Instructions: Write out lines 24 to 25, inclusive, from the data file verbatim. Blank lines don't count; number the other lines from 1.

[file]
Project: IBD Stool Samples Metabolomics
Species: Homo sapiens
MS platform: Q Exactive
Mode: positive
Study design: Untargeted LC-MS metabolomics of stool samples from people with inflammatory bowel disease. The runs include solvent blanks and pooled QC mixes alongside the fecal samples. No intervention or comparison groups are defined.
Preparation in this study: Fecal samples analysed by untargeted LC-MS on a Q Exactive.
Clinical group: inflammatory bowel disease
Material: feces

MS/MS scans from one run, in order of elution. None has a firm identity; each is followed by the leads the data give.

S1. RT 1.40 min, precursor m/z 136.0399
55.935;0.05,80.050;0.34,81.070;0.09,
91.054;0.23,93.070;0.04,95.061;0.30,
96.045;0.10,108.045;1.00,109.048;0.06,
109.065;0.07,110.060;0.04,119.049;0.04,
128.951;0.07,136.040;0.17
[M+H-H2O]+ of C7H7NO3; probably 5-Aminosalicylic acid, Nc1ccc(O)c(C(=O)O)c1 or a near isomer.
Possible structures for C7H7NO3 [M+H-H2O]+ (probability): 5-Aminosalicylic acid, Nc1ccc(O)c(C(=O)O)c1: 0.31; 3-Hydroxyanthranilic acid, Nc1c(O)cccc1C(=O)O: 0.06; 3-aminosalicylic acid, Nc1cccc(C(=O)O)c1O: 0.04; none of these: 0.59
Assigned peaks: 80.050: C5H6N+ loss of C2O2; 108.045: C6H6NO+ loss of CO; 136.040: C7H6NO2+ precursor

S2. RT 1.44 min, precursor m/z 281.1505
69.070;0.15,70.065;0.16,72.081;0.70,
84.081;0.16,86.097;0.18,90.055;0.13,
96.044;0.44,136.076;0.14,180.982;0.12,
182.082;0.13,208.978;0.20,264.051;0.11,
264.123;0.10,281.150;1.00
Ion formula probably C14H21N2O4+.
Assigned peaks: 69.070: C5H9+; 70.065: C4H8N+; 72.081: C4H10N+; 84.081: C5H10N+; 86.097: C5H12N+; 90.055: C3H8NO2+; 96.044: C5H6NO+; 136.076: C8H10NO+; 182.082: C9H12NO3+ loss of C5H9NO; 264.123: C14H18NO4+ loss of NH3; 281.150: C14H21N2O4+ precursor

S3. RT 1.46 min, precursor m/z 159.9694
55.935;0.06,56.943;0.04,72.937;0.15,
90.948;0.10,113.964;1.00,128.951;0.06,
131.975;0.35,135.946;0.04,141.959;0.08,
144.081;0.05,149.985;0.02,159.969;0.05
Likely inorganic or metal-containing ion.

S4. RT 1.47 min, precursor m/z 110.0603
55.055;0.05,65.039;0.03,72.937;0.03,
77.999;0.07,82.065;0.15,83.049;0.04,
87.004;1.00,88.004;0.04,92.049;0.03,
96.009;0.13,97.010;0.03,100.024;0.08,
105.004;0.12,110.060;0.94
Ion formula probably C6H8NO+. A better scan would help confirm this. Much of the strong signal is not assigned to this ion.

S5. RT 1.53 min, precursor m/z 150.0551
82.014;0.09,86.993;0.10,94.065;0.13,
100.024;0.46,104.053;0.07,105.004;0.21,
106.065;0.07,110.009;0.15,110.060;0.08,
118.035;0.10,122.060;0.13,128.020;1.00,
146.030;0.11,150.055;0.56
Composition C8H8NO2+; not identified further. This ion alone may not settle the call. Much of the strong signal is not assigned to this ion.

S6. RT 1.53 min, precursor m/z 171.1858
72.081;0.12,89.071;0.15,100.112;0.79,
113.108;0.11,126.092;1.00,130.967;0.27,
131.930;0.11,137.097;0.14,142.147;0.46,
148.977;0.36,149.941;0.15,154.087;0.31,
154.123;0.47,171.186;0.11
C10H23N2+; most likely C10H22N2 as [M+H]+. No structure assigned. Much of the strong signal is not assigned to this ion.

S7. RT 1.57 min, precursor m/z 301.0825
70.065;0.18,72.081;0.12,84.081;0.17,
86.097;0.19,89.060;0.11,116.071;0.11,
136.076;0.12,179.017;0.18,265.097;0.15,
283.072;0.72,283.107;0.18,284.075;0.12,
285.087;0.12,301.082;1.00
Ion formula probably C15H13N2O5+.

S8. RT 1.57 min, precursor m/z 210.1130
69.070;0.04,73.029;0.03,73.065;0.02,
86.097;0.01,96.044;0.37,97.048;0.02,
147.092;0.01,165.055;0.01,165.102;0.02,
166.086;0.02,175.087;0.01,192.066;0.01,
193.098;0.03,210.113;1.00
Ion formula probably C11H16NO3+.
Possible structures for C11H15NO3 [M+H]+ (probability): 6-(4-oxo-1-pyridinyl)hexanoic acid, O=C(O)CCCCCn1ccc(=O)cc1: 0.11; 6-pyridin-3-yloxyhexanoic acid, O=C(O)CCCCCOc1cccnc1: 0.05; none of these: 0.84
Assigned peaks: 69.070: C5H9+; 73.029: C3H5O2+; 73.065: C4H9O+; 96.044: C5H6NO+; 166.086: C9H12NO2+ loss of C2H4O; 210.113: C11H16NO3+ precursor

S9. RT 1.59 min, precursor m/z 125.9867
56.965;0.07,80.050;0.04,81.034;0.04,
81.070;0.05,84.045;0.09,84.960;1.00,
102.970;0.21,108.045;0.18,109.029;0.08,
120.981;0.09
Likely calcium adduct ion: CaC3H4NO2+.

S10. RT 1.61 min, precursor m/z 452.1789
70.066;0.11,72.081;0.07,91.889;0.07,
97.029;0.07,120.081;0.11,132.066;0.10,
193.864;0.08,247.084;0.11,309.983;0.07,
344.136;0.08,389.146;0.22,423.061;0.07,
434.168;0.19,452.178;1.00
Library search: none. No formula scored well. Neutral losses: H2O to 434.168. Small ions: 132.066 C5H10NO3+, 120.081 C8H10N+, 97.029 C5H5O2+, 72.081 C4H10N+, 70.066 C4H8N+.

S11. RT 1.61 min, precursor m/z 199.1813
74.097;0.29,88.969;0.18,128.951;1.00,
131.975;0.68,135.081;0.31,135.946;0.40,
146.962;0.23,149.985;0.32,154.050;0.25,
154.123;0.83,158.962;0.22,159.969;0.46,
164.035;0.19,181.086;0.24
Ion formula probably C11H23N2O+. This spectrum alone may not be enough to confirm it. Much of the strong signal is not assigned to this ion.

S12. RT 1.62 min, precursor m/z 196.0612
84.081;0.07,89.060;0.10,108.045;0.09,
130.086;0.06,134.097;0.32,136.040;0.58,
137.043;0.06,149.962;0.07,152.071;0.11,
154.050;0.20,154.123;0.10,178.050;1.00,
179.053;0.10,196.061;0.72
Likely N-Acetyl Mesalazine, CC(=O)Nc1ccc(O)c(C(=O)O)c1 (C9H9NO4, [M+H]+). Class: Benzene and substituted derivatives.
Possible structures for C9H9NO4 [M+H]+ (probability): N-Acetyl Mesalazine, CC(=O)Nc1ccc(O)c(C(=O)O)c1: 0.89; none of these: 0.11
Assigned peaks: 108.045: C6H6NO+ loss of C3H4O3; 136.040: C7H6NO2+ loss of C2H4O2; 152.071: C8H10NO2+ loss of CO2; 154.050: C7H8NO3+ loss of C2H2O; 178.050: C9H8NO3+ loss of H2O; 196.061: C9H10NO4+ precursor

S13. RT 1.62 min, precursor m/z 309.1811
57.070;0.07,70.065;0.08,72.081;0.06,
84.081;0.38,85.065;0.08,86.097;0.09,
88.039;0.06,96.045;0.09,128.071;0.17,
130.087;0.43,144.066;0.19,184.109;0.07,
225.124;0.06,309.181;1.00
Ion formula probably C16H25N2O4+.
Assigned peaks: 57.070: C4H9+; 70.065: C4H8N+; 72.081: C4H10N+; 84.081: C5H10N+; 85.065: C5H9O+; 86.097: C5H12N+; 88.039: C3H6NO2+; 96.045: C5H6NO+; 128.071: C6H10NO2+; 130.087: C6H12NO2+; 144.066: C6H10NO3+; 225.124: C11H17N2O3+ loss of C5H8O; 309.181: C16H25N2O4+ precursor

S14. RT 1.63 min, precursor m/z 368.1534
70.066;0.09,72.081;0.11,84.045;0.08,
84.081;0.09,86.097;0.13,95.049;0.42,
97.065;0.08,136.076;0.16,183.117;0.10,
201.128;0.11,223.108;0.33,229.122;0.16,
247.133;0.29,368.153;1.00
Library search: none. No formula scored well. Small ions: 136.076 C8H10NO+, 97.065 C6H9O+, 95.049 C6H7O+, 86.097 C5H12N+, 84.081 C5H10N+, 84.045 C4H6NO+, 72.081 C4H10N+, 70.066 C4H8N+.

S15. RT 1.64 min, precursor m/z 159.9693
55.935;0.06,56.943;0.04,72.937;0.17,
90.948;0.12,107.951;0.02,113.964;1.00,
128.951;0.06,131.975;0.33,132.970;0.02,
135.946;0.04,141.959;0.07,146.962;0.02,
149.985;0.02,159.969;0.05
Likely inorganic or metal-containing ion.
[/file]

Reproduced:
264.123;0.10,281.150;1.00
Ion formula probably C14H21N2O4+.